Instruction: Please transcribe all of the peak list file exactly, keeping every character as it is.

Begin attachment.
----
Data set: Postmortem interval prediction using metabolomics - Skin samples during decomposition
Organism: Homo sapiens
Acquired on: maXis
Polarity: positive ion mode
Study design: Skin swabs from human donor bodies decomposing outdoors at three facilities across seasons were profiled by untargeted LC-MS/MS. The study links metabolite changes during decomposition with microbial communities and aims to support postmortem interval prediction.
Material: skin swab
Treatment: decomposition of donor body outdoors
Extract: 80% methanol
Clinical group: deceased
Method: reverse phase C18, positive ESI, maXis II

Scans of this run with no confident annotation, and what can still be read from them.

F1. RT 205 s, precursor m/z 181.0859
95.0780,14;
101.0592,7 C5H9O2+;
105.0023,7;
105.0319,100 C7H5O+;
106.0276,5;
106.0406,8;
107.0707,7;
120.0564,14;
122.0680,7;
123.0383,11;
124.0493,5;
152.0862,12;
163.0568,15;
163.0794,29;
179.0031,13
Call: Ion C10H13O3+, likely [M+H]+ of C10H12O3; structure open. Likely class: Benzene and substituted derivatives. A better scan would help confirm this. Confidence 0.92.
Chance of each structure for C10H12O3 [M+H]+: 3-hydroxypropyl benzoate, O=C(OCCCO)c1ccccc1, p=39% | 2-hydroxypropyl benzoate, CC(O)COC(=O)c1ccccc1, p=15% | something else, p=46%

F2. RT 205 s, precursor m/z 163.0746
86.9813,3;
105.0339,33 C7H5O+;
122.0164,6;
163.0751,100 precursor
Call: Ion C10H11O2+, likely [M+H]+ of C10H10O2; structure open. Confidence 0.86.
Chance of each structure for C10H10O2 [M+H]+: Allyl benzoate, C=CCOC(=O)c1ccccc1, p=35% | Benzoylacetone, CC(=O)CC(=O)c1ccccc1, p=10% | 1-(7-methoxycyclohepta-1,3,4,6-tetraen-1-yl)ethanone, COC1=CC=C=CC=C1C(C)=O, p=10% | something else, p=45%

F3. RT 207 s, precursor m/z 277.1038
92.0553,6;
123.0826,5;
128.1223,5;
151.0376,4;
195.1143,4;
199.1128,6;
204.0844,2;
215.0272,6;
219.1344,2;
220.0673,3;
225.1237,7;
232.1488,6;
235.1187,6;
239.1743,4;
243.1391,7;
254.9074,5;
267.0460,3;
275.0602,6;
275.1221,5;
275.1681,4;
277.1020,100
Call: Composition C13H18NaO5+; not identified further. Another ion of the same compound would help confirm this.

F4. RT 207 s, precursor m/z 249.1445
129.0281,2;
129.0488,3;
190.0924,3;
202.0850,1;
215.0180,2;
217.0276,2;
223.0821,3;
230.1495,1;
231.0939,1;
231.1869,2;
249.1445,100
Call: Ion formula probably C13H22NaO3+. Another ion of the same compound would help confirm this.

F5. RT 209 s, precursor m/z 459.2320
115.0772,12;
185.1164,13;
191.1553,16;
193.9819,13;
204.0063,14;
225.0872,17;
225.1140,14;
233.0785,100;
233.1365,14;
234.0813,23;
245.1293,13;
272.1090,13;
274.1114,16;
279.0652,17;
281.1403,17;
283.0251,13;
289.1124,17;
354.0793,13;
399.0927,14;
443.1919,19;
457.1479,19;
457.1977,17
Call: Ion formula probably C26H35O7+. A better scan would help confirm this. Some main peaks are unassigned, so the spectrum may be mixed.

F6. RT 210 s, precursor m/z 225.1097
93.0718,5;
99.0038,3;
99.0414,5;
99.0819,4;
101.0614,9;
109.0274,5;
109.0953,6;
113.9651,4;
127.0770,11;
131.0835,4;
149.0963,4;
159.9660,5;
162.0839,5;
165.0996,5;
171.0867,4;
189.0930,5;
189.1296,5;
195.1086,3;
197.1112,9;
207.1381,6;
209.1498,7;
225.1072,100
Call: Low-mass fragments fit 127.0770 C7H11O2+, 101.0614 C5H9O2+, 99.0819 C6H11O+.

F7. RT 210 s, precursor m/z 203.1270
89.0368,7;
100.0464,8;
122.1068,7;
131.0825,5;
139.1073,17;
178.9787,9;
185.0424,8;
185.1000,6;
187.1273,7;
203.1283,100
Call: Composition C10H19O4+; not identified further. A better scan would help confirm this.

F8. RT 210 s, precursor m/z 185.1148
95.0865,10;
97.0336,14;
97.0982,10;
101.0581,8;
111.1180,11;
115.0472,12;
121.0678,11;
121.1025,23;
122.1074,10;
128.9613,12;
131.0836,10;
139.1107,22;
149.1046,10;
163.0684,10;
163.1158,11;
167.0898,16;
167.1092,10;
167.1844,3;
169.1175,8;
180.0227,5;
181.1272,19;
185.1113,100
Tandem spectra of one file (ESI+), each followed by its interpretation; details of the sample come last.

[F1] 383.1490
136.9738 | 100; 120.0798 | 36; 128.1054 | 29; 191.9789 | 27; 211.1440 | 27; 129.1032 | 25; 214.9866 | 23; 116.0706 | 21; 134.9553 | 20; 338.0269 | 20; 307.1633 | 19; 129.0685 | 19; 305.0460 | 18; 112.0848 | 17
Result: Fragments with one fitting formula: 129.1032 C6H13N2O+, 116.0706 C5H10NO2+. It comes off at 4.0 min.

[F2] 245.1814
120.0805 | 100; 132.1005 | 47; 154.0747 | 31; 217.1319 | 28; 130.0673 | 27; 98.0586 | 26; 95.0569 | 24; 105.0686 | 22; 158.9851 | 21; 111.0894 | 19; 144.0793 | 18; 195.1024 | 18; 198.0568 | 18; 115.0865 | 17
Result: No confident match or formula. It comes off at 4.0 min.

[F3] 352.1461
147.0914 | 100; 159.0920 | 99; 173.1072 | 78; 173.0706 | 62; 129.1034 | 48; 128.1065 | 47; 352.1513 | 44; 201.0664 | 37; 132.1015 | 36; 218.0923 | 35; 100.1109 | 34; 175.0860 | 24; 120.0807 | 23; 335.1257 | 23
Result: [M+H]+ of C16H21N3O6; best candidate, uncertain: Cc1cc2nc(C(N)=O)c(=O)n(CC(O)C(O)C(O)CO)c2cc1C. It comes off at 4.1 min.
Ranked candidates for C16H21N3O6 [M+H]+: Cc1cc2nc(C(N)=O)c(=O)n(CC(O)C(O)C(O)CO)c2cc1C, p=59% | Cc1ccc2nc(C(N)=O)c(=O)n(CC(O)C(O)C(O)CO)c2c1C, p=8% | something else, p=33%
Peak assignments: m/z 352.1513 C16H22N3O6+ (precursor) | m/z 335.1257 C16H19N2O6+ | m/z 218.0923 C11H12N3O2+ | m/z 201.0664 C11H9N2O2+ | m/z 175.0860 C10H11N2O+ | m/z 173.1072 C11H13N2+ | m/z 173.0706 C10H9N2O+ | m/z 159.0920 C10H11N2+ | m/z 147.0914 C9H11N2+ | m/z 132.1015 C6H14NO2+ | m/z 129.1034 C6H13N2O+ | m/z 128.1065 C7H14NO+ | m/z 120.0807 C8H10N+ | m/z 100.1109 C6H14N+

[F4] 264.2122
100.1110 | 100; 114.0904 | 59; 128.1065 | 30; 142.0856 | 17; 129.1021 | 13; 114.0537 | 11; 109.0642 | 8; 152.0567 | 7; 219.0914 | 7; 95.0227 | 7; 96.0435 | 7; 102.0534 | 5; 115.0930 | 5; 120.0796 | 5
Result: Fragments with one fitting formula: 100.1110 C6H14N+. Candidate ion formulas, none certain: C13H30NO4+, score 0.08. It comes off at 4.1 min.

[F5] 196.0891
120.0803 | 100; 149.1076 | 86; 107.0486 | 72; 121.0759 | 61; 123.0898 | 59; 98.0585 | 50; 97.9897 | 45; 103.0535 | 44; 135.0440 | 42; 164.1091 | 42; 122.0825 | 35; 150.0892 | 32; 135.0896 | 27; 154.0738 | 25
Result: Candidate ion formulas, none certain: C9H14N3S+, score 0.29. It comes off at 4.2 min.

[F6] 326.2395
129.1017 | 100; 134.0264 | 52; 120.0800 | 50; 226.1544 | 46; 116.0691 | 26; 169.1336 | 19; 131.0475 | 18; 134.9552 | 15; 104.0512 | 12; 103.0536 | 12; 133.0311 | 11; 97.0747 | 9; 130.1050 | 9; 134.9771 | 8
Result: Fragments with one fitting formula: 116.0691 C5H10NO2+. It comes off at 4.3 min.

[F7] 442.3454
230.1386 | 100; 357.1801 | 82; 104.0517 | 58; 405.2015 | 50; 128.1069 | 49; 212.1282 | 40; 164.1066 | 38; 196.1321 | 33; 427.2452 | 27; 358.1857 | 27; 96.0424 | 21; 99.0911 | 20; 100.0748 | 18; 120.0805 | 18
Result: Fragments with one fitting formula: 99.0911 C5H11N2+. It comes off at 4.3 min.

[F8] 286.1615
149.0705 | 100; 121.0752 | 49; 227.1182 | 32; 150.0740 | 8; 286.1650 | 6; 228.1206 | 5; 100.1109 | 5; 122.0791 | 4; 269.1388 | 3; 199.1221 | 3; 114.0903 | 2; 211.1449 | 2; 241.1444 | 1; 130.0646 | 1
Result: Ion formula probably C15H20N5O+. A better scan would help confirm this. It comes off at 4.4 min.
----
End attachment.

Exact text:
Data set: Postmortem interval prediction using metabolomics - Skin samples during decomposition
Organism: Homo sapiens
Acquired on: maXis
Polarity: positive ion mode
Study design: Skin swabs from human donor bodies decomposing outdoors at three facilities across seasons were profiled by untargeted LC-MS/MS. The study links metabolite changes during decomposition with microbial communities and aims to support postmortem interval prediction.
Material: skin swab
Treatment: decomposition of donor body outdoors
Extract: 80% methanol
Clinical group: deceased
Method: reverse phase C18, positive ESI, maXis II

Scans of this run with no confident annotation, and what can still be read from them.

F1. RT 205 s, precursor m/z 181.0859
95.0780,14;
101.0592,7 C5H9O2+;
105.0023,7;
105.0319,100 C7H5O+;
106.0276,5;
106.0406,8;
107.0707,7;
120.0564,14;
122.0680,7;
123.0383,11;
124.0493,5;
152.0862,12;
163.0568,15;
163.0794,29;
179.0031,13
Call: Ion C10H13O3+, likely [M+H]+ of C10H12O3; structure open. Likely class: Benzene and substituted derivatives. A better scan would help confirm this. Confidence 0.92.
Chance of each structure for C10H12O3 [M+H]+: 3-hydroxypropyl benzoate, O=C(OCCCO)c1ccccc1, p=39% | 2-hydroxypropyl benzoate, CC(O)COC(=O)c1ccccc1, p=15% | something else, p=46%

F2. RT 205 s, precursor m/z 163.0746
86.9813,3;
105.0339,33 C7H5O+;
122.0164,6;
163.0751,100 precursor
Call: Ion C10H11O2+, likely [M+H]+ of C10H10O2; structure open. Confidence 0.86.
Chance of each structure for C10H10O2 [M+H]+: Allyl benzoate, C=CCOC(=O)c1ccccc1, p=35% | Benzoylacetone, CC(=O)CC(=O)c1ccccc1, p=10% | 1-(7-methoxycyclohepta-1,3,4,6-tetraen-1-yl)ethanone, COC1=CC=C=CC=C1C(C)=O, p=10% | something else, p=45%

F3. RT 207 s, precursor m/z 277.1038
92.0553,6;
123.0826,5;
128.1223,5;
151.0376,4;
195.1143,4;
199.1128,6;
204.0844,2;
215.0272,6;
219.1344,2;
220.0673,3;
225.1237,7;
232.1488,6;
235.1187,6;
239.1743,4;
243.1391,7;
254.9074,5;
267.0460,3;
275.0602,6;
275.1221,5;
275.1681,4;
277.1020,100
Call: Composition C13H18NaO5+; not identified further. Another ion of the same compound would help confirm this.

F4. RT 207 s, precursor m/z 249.1445
129.0281,2;
129.0488,3;
190.0924,3;
202.0850,1;
215.0180,2;
217.0276,2;
223.0821,3;
230.1495,1;
231.0939,1;
231.1869,2;
249.1445,100
Call: Ion formula probably C13H22NaO3+. Another ion of the same compound would help confirm this.

F5. RT 209 s, precursor m/z 459.2320
115.0772,12;
185.1164,13;
191.1553,16;
193.9819,13;
204.0063,14;
225.0872,17;
225.1140,14;
233.0785,100;
233.1365,14;
234.0813,23;
245.1293,13;
272.1090,13;
274.1114,16;
279.0652,17;
281.1403,17;
283.0251,13;
289.1124,17;
354.0793,13;
399.0927,14;
443.1919,19;
457.1479,19;
457.1977,17
Call: Ion formula probably C26H35O7+. A better scan would help confirm this. Some main peaks are unassigned, so the spectrum may be mixed.

F6. RT 210 s, precursor m/z 225.1097
93.0718,5;
99.0038,3;
99.0414,5;
99.0819,4;
101.0614,9;
109.0274,5;
109.0953,6;
113.9651,4;
127.0770,11;
131.0835,4;
149.0963,4;
159.9660,5;
162.0839,5;
165.0996,5;
171.0867,4;
189.0930,5;
189.1296,5;
195.1086,3;
197.1112,9;
207.1381,6;
209.1498,7;
225.1072,100
Call: Low-mass fragments fit 127.0770 C7H11O2+, 101.0614 C5H9O2+, 99.0819 C6H11O+.

F7. RT 210 s, precursor m/z 203.1270
89.0368,7;
100.0464,8;
122.1068,7;
131.0825,5;
139.1073,17;
178.9787,9;
185.0424,8;
185.1000,6;
187.1273,7;
203.1283,100
Call: Composition C10H19O4+; not identified further. A better scan would help confirm this.

F8. RT 210 s, precursor m/z 185.1148
95.0865,10;
97.0336,14;
97.0982,10;
101.0581,8;
111.1180,11;
115.0472,12;
121.0678,11;
121.1025,23;
122.1074,10;
128.9613,12;
131.0836,10;
139.1107,22;
149.1046,10;
163.0684,10;
163.1158,11;
167.0898,16;
167.1092,10;
167.1844,3;
169.1175,8;
180.0227,5;
181.1272,19;
185.1113,100
Tandem spectra of one file (ESI+), each followed by its interpretation; details of the sample come last.

[F1] 383.1490
136.9738 | 100; 120.0798 | 36; 128.1054 | 29; 191.9789 | 27; 211.1440 | 27; 129.1032 | 25; 214.9866 | 23; 116.0706 | 21; 134.9553 | 20; 338.0269 | 20; 307.1633 | 19; 129.0685 | 19; 305.0460 | 18; 112.0848 | 17
Result: Fragments with one fitting formula: 129.1032 C6H13N2O+, 116.0706 C5H10NO2+. It comes off at 4.0 min.

[F2] 245.1814
120.0805 | 100; 132.1005 | 47; 154.0747 | 31; 217.1319 | 28; 130.0673 | 27; 98.0586 | 26; 95.0569 | 24; 105.0686 | 22; 158.9851 | 21; 111.0894 | 19; 144.0793 | 18; 195.1024 | 18; 198.0568 | 18; 115.0865 | 17
Result: No confident match or formula. It comes off at 4.0 min.

[F3] 352.1461
147.0914 | 100; 159.0920 | 99; 173.1072 | 78; 173.0706 | 62; 129.1034 | 48; 128.1065 | 47; 352.1513 | 44; 201.0664 | 37; 132.1015 | 36; 218.0923 | 35; 100.1109 | 34; 175.0860 | 24; 120.0807 | 23; 335.1257 | 23
Result: [M+H]+ of C16H21N3O6; best candidate, uncertain: Cc1cc2nc(C(N)=O)c(=O)n(CC(O)C(O)C(O)CO)c2cc1C. It comes off at 4.1 min.
Ranked candidates for C16H21N3O6 [M+H]+: Cc1cc2nc(C(N)=O)c(=O)n(CC(O)C(O)C(O)CO)c2cc1C, p=59% | Cc1ccc2nc(C(N)=O)c(=O)n(CC(O)C(O)C(O)CO)c2c1C, p=8% | something else, p=33%
Peak assignments: m/z 352.1513 C16H22N3O6+ (precursor) | m/z 335.1257 C16H19N2O6+ | m/z 218.0923 C11H12N3O2+ | m/z 201.0664 C11H9N2O2+ | m/z 175.0860 C10H11N2O+ | m/z 173.1072 C11H13N2+ | m/z 173.0706 C10H9N2O+ | m/z 159.0920 C10H11N2+ | m/z 147.0914 C9H11N2+ | m/z 132.1015 C6H14NO2+ | m/z 129.1034 C6H13N2O+ | m/z 128.1065 C7H14NO+ | m/z 120.0807 C8H10N+ | m/z 100.1109 C6H14N+

[F4] 264.2122
100.1110 | 100; 114.0904 | 59; 128.1065 | 30; 142.0856 | 17; 129.1021 | 13; 114.0537 | 11; 109.0642 | 8; 152.0567 | 7; 219.0914 | 7; 95.0227 | 7; 96.0435 | 7; 102.0534 | 5; 115.0930 | 5; 120.0796 | 5
Result: Fragments with one fitting formula: 100.1110 C6H14N+. Candidate ion formulas, none certain: C13H30NO4+, score 0.08. It comes off at 4.1 min.

[F5] 196.0891
120.0803 | 100; 149.1076 | 86; 107.0486 | 72; 121.0759 | 61; 123.0898 | 59; 98.0585 | 50; 97.9897 | 45; 103.0535 | 44; 135.0440 | 42; 164.1091 | 42; 122.0825 | 35; 150.0892 | 32; 135.0896 | 27; 154.0738 | 25
Result: Candidate ion formulas, none certain: C9H14N3S+, score 0.29. It comes off at 4.2 min.

[F6] 326.2395
129.1017 | 100; 134.0264 | 52; 120.0800 | 50; 226.1544 | 46; 116.0691 | 26; 169.1336 | 19; 131.0475 | 18; 134.9552 | 15; 104.0512 | 12; 103.0536 | 12; 133.0311 | 11; 97.0747 | 9; 130.1050 | 9; 134.9771 | 8
Result: Fragments with one fitting formula: 116.0691 C5H10NO2+. It comes off at 4.3 min.

[F7] 442.3454
230.1386 | 100; 357.1801 | 82; 104.0517 | 58; 405.2015 | 50; 128.1069 | 49; 212.1282 | 40; 164.1066 | 38; 196.1321 | 33; 427.2452 | 27; 358.1857 | 27; 96.0424 | 21; 99.0911 | 20; 100.0748 | 18; 120.0805 | 18
Result: Fragments with one fitting formula: 99.0911 C5H11N2+. It comes off at 4.3 min.

[F8] 286.1615
149.0705 | 100; 121.0752 | 49; 227.1182 | 32; 150.0740 | 8; 286.1650 | 6; 228.1206 | 5; 100.1109 | 5; 122.0791 | 4; 269.1388 | 3; 199.1221 | 3; 114.0903 | 2; 211.1449 | 2; 241.1444 | 1; 130.0646 | 1
Result: Ion formula probably C15H20N5O+. A better scan would help confirm this. It comes off at 4.4 min.